This week in my blog I will be talking about professionalism in nursing which surrounds the aspects of social media. There was a case scenario in 2010 when a nursing student named Doyle Byrnes was removed from her nursing program due to uploading a picture of herself and a human placenta on Facebook. Doyle Byrnes uploaded this picture because she wanted to show her friends and family the experiences she was having while in her nursing program. Before uploading the photo she was given permission from her clinical instructor to upload to social media with the exception that no identifiers of the patient would be included. Shortly after posting the picture she was asked to remove the picture and ultimately was expelled from the program. Doyle Byrnes took the case to court and won her case as no confidentiality measures were broken and was granted permission to continue the program.
Questions to consider
- Should Doyle Byrnes question her professionalism before uploading this picture to Facebook?
- Did Doyle Byrnes or the clinical instructor break any of the CNO professional standards?
- Even though Doyle Byrnes was granted back into the program; How will this affect her credibility for future job prospects? Should Doyle Byrnes question her professionalism before uploading this picture to Facebook?
Thompson et al., (2008), defines professionalism “as a core competency, outlining diverse domains such as compassion, responsiveness to patient needs that supersedes self-interest, respect for patient privacy, and sensitivity to diverse patient populations” (para. 1). I believe that posting the placenta broke the respect for patient privacy and sensitivity. Doyle Byrnes broke the CNO (2018), professional standard accountability. By posting this picture on social media Doyle represented disrespect to the profession and had a negative effect on patient sensitivity. Also, the clinical instructor broke the leadership component of the CNO (2018), professional standards. According to CNO (2018), leadership is demonstrated by the nurse educator by “providing professional and educational advice to committees and teams” (p. 10). The clinical instructor failed by granting permission to upload the picture on Facebook.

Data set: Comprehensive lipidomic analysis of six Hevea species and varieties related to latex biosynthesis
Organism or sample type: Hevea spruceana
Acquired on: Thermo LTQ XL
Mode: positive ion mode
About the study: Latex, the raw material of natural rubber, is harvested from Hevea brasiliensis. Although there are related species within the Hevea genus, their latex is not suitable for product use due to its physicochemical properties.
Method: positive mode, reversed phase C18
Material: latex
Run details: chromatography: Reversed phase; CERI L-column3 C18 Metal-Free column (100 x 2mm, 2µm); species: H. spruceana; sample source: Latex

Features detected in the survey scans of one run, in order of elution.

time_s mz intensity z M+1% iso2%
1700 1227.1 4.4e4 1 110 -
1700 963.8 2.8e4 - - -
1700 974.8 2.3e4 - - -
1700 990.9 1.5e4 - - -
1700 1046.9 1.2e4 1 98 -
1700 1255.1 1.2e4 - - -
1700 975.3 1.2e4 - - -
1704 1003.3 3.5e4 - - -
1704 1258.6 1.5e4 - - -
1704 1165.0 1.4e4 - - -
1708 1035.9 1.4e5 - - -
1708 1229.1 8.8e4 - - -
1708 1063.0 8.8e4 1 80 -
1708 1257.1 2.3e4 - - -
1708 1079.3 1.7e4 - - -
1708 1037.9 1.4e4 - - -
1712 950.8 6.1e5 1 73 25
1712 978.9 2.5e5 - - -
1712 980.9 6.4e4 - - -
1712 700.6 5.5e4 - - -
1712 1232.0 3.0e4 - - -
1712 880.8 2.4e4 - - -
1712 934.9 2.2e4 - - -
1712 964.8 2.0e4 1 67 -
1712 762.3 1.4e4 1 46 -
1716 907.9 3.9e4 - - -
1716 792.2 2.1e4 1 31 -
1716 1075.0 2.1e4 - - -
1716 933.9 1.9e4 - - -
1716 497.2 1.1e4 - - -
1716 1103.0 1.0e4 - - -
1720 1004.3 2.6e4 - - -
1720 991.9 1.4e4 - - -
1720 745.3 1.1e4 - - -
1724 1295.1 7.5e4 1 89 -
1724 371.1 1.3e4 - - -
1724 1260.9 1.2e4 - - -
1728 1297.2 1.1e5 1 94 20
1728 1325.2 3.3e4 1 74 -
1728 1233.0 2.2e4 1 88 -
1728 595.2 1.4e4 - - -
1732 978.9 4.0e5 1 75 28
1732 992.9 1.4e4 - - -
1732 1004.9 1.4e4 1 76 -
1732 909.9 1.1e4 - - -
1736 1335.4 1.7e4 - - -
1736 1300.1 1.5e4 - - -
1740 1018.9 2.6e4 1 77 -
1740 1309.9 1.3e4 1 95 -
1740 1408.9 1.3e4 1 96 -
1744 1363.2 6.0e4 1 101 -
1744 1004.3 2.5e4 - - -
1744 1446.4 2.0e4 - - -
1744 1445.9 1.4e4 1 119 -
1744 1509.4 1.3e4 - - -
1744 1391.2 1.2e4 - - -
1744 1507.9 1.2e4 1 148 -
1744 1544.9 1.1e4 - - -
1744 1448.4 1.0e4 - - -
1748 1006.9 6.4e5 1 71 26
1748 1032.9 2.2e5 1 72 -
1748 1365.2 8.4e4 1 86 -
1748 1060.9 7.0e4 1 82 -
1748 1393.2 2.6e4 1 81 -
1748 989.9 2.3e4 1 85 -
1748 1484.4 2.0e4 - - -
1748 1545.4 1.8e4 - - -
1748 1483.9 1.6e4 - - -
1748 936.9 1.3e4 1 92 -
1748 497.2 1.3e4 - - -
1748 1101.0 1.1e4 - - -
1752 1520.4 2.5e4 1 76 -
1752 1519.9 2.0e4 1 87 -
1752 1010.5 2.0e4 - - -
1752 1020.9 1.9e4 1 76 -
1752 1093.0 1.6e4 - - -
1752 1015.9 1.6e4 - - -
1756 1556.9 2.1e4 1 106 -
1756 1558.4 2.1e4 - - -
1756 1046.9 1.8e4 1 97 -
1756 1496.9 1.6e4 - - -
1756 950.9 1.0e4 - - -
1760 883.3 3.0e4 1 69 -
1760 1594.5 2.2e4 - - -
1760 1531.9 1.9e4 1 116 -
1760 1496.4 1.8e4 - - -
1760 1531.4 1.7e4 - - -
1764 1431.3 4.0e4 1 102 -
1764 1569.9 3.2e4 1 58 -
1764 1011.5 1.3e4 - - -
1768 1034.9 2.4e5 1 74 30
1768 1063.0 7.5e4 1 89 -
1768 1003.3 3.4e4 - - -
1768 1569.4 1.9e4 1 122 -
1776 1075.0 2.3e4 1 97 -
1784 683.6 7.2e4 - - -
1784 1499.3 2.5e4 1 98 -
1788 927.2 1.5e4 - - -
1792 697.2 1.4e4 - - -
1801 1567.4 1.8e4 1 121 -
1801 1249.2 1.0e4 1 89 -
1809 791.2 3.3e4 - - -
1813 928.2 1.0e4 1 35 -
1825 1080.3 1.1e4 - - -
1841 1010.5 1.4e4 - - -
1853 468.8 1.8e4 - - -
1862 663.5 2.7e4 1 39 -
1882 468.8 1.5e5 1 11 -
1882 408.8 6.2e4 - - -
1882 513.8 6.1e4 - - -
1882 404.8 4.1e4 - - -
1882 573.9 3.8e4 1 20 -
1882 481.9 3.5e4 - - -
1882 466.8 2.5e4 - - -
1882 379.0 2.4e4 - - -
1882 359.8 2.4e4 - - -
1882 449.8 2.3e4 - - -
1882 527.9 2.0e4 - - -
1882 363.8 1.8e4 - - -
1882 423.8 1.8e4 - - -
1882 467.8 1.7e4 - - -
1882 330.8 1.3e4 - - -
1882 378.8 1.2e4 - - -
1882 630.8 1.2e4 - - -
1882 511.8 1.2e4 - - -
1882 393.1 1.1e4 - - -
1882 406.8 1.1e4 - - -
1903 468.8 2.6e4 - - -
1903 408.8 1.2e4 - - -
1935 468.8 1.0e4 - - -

This incident will effect Doyle Byrnes representation online for future employees. Even though she won her case in court this incident follows her online for the rest of her life. Thompson et al., (2008), identified that “medical educators, colleagues, future employers, and even patients may have access to their content online” (para. 2). Upon my current google search of Doyle Byrnes this is what I found:
College of Nurse of Ontario. (2018). Professional Standards, Revised. Retrieved from http://www.cno.org/globalassets/docs/prac/41006_profstds.pdf
Thompson, L. A., Dawson, K., Ferdig, R., Black, E. W., Boyer, J., Coutts, J., & Black, N. P. (2008). The intersection of online social networking with medical professionalism. Journal of general internal medicine, 23(7), 954–957. doi:10.1007/s11606-008-0538-8